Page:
The Living Catchments Project is implemented by the South African National Biodiversity Institute (SANBI) in partnership with the Water Research Commission through funding from the Department of Science and Innovation. The purpose of the project is to enhance research, innovation and impact through engaged communities of practice in key catchments associated with strategic water source areas. According to SANBI:
Improving water security means viewing water security broadly as being influenced by both built infrastructure (that supports bulk water infrastructure and water distribution infrastructure) and by ecological infrastructure. Therefore, creating an enabling environment for integrated built and ecological infrastructure planning, co-learning and collaboration for water security is of paramount importance. Co-learning and cocreation through communities of practice is central to SANBI’s approach to policy advice and mainstreaming that has grown over the years. The Living Catchments project is therefore implemented to grow the practice further and improve the engagement with the water sector to contribute to the Water RDI (Research, Development & Innovation) Roadmap. This is a collaborative project with the intention to strengthen the enabling environment for water governance in South Africa.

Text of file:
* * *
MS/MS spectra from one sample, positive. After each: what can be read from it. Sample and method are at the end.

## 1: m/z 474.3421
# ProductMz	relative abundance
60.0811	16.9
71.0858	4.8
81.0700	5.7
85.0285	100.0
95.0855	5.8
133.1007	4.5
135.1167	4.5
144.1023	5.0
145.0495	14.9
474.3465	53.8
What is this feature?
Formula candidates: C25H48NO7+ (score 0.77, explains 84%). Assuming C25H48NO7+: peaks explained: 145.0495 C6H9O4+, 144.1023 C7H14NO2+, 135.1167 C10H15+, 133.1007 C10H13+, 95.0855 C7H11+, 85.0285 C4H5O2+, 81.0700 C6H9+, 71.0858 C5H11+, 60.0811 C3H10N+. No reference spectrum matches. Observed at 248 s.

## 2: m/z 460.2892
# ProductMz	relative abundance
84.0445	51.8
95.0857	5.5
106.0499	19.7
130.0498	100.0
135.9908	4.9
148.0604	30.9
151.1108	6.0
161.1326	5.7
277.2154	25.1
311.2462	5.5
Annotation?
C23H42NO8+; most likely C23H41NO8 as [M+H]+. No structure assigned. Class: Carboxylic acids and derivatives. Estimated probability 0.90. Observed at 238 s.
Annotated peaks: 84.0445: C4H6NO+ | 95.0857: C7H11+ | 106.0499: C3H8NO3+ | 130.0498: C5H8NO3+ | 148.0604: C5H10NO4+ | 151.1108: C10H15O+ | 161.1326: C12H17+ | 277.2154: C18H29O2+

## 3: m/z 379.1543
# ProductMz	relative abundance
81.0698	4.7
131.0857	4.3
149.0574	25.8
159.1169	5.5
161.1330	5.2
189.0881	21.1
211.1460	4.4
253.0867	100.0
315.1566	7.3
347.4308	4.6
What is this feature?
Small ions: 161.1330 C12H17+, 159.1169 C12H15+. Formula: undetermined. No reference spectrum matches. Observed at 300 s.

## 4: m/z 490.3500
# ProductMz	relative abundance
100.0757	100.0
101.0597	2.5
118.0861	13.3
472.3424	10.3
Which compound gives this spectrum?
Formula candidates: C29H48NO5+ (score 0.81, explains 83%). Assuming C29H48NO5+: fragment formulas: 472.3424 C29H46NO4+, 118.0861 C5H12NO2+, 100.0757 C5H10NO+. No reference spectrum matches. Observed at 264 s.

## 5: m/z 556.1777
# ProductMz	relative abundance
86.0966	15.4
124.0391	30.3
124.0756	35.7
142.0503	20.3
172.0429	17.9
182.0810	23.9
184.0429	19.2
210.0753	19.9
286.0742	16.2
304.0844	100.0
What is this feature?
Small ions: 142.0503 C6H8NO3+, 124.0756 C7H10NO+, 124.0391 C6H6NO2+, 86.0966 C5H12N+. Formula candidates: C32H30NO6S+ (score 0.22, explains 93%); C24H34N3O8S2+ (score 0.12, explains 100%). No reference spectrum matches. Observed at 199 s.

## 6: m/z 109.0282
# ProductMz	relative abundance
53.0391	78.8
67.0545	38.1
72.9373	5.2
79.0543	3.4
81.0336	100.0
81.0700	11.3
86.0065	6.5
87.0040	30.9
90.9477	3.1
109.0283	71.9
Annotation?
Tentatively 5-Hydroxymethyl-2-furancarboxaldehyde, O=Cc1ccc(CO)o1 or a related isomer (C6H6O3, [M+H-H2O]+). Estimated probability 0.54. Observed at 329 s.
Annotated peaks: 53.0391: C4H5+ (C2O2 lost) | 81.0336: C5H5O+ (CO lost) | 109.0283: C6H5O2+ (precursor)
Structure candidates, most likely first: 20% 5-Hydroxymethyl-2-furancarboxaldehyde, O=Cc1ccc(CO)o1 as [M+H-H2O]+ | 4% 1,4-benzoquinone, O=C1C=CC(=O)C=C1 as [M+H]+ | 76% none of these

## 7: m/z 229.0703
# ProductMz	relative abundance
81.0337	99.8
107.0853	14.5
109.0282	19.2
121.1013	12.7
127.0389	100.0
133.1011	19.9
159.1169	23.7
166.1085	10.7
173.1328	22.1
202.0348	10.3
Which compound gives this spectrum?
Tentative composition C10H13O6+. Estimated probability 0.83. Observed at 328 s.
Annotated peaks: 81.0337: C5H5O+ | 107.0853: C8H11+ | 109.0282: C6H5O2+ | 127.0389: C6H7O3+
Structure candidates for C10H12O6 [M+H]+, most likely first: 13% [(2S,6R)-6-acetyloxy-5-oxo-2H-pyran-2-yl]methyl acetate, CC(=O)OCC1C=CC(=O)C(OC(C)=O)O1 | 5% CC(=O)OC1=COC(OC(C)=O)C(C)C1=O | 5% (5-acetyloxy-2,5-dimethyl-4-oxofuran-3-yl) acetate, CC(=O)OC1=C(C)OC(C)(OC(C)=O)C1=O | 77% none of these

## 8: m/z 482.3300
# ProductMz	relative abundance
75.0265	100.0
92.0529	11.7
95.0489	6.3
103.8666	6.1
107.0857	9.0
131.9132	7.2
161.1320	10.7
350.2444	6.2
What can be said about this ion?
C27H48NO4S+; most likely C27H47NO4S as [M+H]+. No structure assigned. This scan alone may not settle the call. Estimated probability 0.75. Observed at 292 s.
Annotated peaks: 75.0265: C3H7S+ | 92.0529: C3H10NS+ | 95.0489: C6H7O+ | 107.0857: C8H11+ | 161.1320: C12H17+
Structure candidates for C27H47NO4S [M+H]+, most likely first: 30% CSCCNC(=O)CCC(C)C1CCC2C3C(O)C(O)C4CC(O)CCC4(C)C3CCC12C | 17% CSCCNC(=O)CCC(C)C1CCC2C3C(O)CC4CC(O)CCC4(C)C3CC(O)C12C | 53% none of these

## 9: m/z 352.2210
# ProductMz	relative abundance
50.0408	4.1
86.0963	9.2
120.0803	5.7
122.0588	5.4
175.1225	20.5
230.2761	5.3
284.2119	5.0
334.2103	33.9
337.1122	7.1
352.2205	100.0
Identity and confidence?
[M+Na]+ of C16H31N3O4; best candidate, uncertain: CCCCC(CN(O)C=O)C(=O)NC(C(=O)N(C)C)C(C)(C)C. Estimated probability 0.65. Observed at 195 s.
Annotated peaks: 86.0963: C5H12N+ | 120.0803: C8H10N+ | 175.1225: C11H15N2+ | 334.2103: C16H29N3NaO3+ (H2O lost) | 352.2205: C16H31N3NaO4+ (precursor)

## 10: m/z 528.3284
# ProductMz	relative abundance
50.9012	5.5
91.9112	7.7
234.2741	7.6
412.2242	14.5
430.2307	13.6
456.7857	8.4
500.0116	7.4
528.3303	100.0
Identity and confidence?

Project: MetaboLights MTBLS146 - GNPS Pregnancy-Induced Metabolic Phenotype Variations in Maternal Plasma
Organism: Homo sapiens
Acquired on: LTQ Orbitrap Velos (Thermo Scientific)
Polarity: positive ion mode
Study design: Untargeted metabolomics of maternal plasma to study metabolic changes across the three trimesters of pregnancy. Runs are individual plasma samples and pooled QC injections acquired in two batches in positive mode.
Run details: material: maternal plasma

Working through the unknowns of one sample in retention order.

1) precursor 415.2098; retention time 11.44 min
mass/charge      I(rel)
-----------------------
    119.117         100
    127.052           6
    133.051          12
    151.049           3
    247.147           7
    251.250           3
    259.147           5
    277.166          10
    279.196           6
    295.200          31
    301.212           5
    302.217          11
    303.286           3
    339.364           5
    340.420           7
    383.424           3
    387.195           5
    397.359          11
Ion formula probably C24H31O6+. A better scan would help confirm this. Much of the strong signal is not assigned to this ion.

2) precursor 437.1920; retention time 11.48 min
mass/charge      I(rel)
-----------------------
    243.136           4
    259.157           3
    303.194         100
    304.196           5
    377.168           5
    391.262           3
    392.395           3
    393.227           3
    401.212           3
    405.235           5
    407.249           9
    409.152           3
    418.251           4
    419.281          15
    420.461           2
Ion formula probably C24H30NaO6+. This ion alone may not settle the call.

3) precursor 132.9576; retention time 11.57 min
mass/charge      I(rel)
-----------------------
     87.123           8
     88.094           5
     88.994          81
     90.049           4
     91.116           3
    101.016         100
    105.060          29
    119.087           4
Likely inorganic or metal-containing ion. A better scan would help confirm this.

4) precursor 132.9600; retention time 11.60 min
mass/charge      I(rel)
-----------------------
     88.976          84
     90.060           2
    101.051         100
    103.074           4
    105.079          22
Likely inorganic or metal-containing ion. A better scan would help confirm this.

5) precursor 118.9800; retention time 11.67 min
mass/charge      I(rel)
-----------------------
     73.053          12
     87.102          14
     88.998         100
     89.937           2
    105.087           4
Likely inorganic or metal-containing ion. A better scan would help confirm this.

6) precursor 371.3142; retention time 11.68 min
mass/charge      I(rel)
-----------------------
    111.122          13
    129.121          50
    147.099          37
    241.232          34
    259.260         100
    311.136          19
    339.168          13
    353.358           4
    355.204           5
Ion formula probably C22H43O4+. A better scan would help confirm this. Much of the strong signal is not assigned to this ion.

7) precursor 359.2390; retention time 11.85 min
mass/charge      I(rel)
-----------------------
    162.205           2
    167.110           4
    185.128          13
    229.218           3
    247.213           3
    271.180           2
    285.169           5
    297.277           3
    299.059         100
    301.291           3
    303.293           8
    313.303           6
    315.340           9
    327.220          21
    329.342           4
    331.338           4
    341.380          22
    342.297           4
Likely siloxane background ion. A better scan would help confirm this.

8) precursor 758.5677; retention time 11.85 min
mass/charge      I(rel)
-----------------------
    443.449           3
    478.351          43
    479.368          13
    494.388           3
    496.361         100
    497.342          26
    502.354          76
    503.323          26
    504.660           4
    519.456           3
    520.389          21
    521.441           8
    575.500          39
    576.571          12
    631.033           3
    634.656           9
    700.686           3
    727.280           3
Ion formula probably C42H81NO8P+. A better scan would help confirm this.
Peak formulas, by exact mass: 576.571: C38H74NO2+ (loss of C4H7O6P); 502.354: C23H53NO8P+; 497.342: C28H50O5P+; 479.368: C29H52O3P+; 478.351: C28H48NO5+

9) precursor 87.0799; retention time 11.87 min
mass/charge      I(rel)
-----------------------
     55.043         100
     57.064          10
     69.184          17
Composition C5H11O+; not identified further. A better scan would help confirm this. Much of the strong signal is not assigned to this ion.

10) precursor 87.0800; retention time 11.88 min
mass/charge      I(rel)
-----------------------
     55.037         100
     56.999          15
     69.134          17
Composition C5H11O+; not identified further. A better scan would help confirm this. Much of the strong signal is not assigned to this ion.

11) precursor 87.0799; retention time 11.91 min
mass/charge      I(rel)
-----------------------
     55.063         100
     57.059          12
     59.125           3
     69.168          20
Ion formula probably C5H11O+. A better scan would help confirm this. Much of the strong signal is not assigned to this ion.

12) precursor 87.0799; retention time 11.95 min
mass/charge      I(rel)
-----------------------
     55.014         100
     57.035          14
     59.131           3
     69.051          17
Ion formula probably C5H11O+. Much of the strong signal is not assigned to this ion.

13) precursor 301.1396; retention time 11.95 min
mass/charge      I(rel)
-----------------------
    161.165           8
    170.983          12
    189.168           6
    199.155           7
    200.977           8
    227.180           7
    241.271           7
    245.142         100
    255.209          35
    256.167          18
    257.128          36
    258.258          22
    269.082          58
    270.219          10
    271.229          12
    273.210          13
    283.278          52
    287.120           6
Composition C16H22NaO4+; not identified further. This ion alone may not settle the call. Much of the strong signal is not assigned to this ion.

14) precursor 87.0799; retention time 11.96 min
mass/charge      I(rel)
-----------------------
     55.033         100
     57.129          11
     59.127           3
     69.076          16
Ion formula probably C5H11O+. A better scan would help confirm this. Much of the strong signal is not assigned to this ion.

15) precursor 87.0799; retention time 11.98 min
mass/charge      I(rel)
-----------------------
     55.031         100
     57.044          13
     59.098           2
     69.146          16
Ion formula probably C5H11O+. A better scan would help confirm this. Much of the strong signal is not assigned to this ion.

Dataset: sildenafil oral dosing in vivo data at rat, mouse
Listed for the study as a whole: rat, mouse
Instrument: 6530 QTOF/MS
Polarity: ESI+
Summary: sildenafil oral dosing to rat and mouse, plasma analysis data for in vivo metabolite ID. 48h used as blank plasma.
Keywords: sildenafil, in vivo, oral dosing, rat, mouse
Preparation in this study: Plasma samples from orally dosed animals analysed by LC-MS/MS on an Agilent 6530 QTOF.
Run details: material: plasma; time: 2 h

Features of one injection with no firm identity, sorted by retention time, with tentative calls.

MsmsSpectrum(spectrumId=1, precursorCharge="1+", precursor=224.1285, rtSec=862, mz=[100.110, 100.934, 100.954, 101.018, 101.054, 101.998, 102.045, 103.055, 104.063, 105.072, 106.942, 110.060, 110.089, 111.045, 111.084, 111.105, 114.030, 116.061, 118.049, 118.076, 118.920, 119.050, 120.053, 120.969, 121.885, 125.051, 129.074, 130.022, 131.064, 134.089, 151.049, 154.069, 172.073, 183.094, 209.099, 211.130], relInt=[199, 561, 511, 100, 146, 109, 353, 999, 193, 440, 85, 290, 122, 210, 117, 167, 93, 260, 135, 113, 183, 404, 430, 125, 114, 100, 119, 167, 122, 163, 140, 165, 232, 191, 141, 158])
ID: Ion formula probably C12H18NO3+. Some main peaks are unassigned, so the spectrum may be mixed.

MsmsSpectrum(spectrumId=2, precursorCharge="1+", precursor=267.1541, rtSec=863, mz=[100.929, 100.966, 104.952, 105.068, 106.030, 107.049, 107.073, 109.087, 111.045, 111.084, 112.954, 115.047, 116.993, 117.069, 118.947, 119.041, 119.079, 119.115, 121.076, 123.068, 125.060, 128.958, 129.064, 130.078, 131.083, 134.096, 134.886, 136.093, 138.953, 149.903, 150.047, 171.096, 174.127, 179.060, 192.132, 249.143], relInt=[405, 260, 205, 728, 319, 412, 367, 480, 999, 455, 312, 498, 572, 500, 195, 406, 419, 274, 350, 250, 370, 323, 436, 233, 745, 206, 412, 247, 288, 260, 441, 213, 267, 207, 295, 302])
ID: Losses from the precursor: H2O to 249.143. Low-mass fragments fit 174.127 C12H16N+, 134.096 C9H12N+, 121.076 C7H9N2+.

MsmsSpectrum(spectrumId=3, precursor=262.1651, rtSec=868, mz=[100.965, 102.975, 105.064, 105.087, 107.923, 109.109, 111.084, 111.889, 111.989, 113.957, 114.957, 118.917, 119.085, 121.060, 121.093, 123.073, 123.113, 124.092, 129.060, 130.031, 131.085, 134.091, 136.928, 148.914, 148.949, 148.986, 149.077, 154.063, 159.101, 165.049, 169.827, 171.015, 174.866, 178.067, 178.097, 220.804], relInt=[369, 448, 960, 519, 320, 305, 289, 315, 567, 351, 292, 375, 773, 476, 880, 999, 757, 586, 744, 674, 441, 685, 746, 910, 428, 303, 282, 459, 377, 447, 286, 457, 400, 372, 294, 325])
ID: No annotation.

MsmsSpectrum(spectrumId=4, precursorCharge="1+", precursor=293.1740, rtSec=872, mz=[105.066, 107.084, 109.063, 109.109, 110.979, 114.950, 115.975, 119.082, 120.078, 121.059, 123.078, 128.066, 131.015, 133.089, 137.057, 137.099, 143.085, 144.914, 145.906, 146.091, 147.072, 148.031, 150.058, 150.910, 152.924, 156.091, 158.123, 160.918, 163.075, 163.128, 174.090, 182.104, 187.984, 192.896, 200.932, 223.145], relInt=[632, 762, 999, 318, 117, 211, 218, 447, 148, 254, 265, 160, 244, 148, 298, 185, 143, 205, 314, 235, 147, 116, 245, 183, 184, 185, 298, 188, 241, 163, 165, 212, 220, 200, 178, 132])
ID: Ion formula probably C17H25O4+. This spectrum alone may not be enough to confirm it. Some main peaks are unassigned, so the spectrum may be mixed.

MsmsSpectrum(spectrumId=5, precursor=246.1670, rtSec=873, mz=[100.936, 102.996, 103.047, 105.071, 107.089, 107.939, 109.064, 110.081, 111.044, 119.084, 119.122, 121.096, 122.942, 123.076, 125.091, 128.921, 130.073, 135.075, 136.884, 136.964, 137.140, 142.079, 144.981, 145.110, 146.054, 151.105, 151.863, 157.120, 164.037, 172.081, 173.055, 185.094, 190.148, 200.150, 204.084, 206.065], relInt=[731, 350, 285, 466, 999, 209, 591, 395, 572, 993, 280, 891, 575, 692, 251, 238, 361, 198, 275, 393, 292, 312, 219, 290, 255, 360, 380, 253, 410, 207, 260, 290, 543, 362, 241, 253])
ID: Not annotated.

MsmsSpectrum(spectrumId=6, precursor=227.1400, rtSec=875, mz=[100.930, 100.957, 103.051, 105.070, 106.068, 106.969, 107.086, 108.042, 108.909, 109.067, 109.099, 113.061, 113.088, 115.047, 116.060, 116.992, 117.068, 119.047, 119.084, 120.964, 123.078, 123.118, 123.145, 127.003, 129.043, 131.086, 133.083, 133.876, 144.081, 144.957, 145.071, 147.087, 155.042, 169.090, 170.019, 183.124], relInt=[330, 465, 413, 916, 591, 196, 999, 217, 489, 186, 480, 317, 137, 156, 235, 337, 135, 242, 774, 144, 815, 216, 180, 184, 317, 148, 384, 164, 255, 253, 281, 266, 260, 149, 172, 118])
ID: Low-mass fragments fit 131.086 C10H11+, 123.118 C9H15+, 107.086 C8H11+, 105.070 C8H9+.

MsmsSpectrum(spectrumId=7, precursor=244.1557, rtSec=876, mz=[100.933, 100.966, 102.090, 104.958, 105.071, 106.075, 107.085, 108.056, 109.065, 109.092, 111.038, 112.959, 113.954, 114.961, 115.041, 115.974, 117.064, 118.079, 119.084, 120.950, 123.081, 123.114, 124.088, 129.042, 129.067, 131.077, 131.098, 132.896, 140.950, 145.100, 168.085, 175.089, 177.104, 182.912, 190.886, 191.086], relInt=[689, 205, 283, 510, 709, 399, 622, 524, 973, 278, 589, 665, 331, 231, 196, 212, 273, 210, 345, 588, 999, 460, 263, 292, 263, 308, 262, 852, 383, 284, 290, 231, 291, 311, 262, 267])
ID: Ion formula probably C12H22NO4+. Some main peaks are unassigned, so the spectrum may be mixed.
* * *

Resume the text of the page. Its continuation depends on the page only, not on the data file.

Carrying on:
The project has partnered with several South African universities to support capacity building of postgraduate students who are contributing action-oriented research to the work of the project. At Rhodes University, postgraduate students are being supervised at the Institute for Water Research (IWR), the Environmental Learning Research Centre (ELRC), and the Department of Environmental Science (DES). Dr. Cockburn, along with colleagues from the IWR and the ELRC, has been involved in the Living Catchments from its INCEPTION, where she assisted in the development of the project’s Theory of Change and its Monitoring, Evaluation and Learning framework.
We are excited to welcome Kwanele and Philisa to the department. Their action-oriented Masters research projects are bound to push the boundaries of research and practice as we grapple with the challenges of social learning, multi-stakeholder collaboration and policy engagement for catchment management. This project will also strengthen the partnership between researchers, practitioners and policymakers to address the knowledge-action interface in more meaningful and sustainable ways.
For further information on the Living Catchments Project, see the links below, and contact the Project Leader, Mahlodi Tau at SANBI: email@example.com
For further information on Kwanele and Philisa’s specific projects, contact Dr. Jessica Cockburn: firstname.lastname@example.org
Learn more about the Living Catchments Project at these links: